Want to buy a new circular saw for around $150. I do a LOT of
ripping, and wonder if there is a preferred brand or model that does a
superior job fixing and holding its rip fence. Any views on this?
On Sep 3, 12:16 pm, firstname.lastname@example.org (Dennis) wrote:
If you're talking table saw. all you get for $150 is junque. The
wussey aluminum tables get all scratched and scarfed up and mark the
wood badly (like maple floor planks, for example). Pay $600 or so for
a decent Delta or Grizzley left tilt and it will last you a lifetime.
Do a little sleuthing over in rec. woodworking to get the real
lowdown. Obviously, if you rip a lot of lumber, you don't want a cheap
toy saw. If you're not ready to buy a decent saw yet, find an old
Craftsman radial arm saw on eBay that for sure will fit your budget
and set it up pemanently to do your ripping chores. Good luck.
Delta contractor's saw, paid $600, new, industrial supplier (the
home center Delta CS is more cheaply built) Cuts better than
most Powermatic 66's I've seen. That's AFTER I spent time
fine tuning it.
Buy a package deal, including upgrade fence. I have no
experience with the Unifence, but have only positive things
to say about Biesemeyer. Could have saved $200 if I bought
it with the saw.
You're talking about a hand saw, right? And the little rip guides
that attach to same?
Skill & practice in using is the best answer. If you do a LOT of
ripping with them you might try modifying one or making your own.
They would be improved much by being longer (24" +) and attached to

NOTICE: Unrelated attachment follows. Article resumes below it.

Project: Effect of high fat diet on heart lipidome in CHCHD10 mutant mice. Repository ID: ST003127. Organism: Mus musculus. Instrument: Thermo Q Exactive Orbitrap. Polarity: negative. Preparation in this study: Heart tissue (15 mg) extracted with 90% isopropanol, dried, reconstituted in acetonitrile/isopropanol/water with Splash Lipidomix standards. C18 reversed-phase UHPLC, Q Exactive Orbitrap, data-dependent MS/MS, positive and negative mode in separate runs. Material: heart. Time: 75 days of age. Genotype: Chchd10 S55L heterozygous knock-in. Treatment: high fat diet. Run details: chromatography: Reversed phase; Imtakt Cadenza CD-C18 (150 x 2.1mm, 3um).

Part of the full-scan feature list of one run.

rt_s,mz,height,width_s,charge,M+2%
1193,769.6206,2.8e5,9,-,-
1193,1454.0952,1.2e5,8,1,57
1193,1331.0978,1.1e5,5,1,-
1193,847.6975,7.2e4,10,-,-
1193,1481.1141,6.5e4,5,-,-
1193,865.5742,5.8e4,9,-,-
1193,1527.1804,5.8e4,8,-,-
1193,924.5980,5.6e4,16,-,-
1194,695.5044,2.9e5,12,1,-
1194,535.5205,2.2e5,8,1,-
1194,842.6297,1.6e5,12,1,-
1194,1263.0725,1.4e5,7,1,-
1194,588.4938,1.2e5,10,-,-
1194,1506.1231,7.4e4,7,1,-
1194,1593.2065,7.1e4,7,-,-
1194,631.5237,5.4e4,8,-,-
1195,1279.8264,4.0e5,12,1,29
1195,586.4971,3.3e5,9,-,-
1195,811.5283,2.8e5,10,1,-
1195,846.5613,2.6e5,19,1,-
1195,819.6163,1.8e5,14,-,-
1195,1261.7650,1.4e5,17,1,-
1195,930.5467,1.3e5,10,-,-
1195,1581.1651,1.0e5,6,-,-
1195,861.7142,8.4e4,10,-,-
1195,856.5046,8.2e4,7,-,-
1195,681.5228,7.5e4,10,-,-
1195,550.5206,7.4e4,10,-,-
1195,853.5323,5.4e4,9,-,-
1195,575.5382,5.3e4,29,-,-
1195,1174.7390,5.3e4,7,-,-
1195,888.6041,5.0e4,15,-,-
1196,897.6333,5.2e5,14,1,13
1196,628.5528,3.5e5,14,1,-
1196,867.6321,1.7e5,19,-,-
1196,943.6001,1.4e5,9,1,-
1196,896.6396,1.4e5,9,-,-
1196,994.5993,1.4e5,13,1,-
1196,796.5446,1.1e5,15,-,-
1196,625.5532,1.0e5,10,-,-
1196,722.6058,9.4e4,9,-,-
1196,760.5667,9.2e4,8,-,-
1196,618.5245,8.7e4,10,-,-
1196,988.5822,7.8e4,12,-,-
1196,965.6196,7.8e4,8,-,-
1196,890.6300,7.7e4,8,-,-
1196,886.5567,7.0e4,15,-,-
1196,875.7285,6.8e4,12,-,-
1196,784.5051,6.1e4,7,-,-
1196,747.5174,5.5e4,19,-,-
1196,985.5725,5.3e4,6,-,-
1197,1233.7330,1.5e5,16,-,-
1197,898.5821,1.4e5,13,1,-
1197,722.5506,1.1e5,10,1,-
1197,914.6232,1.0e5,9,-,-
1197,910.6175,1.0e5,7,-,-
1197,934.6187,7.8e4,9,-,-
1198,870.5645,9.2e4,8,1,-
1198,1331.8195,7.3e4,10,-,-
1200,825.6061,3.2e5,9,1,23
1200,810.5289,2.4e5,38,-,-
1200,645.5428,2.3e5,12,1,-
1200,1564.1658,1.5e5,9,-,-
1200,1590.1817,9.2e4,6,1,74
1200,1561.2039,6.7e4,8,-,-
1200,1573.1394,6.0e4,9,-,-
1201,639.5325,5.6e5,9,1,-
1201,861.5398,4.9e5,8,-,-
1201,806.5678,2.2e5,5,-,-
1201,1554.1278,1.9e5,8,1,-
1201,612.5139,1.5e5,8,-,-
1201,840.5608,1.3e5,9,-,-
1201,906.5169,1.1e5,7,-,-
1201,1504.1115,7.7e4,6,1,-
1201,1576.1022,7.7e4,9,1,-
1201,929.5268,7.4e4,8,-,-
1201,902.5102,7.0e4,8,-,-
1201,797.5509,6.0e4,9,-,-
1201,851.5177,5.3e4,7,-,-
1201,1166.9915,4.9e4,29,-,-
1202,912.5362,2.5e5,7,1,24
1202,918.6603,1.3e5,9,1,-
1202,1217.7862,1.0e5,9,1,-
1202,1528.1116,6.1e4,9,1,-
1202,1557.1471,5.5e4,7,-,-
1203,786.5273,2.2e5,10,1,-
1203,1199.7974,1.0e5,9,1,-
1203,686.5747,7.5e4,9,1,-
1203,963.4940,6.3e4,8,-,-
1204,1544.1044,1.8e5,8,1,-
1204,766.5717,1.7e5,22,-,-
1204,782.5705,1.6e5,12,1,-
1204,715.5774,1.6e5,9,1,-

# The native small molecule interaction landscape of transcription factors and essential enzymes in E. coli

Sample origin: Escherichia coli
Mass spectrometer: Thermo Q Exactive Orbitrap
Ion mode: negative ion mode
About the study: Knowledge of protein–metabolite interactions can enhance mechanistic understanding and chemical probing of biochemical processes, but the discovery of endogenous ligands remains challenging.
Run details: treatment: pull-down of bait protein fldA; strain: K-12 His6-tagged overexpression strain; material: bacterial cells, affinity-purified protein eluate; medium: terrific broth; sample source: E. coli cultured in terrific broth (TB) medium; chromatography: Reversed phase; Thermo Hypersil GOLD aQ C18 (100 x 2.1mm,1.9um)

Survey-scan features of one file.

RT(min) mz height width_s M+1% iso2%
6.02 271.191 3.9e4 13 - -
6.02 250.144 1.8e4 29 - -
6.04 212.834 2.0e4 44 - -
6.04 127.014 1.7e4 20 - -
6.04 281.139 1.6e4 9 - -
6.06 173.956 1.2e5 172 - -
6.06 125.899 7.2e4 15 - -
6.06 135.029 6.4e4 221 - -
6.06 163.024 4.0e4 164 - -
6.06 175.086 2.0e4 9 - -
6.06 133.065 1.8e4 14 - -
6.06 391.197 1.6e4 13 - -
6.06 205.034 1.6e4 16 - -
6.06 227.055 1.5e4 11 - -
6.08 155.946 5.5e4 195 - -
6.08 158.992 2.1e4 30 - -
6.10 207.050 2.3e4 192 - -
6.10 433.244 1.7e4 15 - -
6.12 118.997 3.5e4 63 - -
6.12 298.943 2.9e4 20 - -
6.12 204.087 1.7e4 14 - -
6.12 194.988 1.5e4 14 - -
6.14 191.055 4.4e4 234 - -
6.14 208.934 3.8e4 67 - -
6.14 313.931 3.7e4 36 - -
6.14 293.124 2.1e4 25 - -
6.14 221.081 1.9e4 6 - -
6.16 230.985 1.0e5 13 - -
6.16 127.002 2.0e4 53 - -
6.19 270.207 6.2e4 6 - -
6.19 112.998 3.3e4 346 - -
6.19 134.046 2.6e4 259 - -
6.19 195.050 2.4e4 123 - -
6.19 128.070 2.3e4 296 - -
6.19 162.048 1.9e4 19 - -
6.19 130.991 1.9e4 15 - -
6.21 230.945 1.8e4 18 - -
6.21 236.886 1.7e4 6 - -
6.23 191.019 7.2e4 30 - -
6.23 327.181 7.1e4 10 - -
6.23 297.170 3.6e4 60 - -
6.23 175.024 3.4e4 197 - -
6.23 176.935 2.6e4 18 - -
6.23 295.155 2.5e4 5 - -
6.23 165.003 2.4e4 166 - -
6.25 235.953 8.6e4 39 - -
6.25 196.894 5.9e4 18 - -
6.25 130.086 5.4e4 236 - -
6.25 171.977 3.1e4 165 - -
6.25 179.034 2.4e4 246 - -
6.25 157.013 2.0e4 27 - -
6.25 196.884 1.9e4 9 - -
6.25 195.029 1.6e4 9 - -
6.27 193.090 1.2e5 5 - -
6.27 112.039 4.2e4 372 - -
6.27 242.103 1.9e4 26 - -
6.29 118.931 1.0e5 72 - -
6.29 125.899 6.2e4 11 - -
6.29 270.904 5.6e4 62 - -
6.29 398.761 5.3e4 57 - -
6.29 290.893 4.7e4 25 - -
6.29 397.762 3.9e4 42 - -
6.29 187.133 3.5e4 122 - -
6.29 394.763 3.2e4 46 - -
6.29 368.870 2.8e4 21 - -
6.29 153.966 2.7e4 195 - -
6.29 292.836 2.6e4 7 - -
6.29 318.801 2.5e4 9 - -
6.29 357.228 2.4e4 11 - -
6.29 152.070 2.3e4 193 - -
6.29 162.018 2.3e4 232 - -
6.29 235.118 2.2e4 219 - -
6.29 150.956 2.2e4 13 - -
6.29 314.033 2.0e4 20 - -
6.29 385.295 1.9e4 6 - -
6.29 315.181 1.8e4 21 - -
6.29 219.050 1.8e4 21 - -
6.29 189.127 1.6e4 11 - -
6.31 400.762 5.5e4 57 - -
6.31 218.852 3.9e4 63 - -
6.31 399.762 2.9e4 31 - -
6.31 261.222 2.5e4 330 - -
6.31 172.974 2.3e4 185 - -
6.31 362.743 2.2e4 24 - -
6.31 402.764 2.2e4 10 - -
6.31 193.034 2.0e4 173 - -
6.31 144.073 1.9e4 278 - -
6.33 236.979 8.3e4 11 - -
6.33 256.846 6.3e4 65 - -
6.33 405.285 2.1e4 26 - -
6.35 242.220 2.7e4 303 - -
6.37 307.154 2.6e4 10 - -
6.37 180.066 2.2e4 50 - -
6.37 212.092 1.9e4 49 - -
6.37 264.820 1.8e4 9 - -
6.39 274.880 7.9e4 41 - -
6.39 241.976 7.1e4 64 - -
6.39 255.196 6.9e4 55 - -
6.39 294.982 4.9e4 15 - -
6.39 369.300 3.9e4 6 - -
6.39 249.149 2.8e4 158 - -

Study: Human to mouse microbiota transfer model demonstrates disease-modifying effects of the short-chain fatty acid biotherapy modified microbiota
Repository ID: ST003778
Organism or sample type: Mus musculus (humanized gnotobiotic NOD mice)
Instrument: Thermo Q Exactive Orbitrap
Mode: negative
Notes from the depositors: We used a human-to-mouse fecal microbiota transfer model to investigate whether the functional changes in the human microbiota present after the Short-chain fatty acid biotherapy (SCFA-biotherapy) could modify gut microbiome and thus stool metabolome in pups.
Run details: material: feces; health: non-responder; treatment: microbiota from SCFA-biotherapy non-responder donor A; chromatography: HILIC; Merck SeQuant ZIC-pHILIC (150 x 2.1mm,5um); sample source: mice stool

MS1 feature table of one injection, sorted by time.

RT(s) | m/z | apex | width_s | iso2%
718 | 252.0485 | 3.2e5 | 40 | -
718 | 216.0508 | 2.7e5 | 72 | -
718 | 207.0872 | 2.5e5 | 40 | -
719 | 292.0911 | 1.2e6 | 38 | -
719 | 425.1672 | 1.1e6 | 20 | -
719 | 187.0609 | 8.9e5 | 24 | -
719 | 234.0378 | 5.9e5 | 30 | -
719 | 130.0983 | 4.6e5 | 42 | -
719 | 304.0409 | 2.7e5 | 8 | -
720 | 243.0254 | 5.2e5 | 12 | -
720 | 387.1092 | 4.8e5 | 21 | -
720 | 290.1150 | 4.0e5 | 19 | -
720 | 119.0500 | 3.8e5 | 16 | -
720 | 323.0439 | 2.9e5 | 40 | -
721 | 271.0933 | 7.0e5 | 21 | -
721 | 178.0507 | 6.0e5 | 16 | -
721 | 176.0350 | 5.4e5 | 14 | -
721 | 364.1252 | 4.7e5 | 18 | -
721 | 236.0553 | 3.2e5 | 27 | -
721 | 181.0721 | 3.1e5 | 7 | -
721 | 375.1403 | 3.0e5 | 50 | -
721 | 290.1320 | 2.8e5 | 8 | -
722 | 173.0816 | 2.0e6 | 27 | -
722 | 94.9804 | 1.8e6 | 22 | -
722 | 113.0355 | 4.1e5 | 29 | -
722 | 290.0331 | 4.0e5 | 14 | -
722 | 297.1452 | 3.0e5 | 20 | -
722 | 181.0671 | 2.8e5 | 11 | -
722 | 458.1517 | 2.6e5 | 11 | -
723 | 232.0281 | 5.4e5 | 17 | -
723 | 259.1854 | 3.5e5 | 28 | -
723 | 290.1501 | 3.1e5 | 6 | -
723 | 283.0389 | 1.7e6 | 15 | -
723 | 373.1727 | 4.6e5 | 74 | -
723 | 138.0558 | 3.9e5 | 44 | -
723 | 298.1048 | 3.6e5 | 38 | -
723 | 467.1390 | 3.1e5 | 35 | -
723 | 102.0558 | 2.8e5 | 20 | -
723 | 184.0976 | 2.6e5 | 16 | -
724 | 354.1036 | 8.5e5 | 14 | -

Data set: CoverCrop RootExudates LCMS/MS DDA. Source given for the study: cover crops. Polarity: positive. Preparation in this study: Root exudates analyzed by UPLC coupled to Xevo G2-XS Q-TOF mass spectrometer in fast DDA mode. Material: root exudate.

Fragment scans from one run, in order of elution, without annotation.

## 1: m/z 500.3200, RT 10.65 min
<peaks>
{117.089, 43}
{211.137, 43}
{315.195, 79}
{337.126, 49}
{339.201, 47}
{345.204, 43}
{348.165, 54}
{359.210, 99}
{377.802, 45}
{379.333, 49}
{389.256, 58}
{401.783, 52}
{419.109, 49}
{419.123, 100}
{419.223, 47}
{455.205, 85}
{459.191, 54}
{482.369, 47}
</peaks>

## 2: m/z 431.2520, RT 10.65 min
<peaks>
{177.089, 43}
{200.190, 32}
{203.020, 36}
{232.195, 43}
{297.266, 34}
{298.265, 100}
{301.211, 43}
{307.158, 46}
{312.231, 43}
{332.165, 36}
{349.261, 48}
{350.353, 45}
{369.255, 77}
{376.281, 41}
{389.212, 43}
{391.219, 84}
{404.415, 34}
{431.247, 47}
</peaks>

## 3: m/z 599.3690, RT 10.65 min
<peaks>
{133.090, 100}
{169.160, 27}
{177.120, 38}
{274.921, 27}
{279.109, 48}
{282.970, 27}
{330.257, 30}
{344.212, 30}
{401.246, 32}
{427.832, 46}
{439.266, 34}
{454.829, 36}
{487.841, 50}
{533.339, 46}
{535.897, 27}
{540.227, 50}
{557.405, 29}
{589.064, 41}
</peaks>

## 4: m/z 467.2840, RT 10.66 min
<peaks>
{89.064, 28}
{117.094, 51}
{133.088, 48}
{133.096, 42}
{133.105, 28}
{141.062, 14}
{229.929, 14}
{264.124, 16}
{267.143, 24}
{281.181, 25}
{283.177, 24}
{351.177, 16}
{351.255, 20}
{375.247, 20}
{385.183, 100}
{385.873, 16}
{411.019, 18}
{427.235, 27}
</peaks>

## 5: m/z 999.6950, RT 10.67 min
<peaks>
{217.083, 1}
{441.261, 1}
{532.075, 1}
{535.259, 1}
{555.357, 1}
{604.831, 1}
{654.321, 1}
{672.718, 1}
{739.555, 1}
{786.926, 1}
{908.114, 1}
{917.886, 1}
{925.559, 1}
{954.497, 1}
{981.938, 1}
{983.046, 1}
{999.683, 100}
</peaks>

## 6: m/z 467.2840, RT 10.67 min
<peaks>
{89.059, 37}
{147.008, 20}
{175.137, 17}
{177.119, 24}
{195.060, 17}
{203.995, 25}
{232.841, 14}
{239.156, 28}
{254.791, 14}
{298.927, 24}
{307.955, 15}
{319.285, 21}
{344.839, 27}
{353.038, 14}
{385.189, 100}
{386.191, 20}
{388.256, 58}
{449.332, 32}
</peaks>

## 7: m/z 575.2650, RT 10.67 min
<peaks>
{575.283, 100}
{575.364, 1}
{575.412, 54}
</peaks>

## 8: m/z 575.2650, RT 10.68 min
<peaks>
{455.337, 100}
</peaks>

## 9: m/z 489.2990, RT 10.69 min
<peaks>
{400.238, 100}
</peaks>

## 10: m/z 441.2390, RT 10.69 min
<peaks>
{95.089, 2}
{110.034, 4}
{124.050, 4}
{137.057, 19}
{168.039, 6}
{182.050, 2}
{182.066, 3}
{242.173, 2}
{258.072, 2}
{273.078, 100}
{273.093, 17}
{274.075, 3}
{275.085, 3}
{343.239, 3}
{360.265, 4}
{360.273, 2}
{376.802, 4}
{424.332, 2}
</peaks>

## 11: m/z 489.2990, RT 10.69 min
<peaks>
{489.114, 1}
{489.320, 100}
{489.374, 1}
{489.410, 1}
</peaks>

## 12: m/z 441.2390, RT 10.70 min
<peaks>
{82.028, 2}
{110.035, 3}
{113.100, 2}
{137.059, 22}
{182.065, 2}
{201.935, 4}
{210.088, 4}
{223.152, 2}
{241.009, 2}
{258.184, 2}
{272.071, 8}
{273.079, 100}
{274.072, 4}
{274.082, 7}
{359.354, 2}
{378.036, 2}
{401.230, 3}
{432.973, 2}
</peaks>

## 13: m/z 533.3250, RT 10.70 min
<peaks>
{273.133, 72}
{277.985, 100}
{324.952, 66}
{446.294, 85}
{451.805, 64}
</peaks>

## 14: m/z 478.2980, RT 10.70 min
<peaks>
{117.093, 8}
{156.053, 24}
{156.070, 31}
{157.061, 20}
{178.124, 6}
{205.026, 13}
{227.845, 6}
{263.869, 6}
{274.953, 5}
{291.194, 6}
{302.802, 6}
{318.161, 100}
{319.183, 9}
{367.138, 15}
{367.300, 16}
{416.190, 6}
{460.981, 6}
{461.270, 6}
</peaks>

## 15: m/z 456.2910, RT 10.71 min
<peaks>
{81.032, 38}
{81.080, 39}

both front *and* back of the saw. I could see making one like this...
1. Obtain 2 steel rods 1/4 - 1/2 diameter and as long as your
widest rip + about 6-8"
2. Obtain 2 pieces of hardwood maybe 2" wide x 3/4" thick x 24-30"
long. Make sure they are straight and square.
3. Weld or braze 2 pieces of steel to the top of the saw plate - 1
as far forward as possible, 1 as far back as possible (they could be
attached by a small, counter sunk bolt from below too, not bad if they
pivot). They should be big enough to have holes drilled so the rods
in #1 will slip through them and to hold thumb screws to fix the rods
firmly. They need to be positioned so that the rods will be parallel
to each other.
4. Cut "V" grooves across each piece of hardwood at both front and
back so that the center of the grooves is equal to the distance
between rod centers. The combined depth of the cuts at each location
has to be less than the diameter of the rod.
5. With grooves aligned, drill holes through both pieces so that
you can insert a "T" nut in the bottom piece and clamp the top piece
to it using fixture knobs.
Now you can slide the wood fence along the rods to whatever rip width
you want and hold it there by tightening the fixture knobs. The
length and two point attachment to the saw should assure pretty good
Or you could just buy this...
I have something similar but *much* bigger...works OK but there is
still flex. What I outlined above would be close to rock solid.
If you are talking about ripping small width pieces, the blade guide
supplied with the saw does a pretty good job. My Craftsman saw's guide
width is fixed with a set screw. I cut about 8 1/2" x 4" x 8' strips
from a piece of 4' x 8' plywood with no trouble.
For wider pieces, I have built two T shaped fence guides from plywood. 1
about 50" long by 5" wide, and the other 8' x 5" with a 2" wide x 8"
long plywood strip glued and screwed squarely on the end that butts
against the work (similar to a drywall T-square).
When using the 8' one on 8' work, it is short by the width of the butt
strip (the T top end), but not enough not to accept a clamp, and the
blade will cut the work as long as most of the saw's plate still
contacts the guide.
I haven't done it, but you can tack the measuring tape of a carpenter's
tape measure (you probably have a broken tape measure that you can steal
the tape from) along the top of the guide to measure a saw stop point
within the work, or make your own markings.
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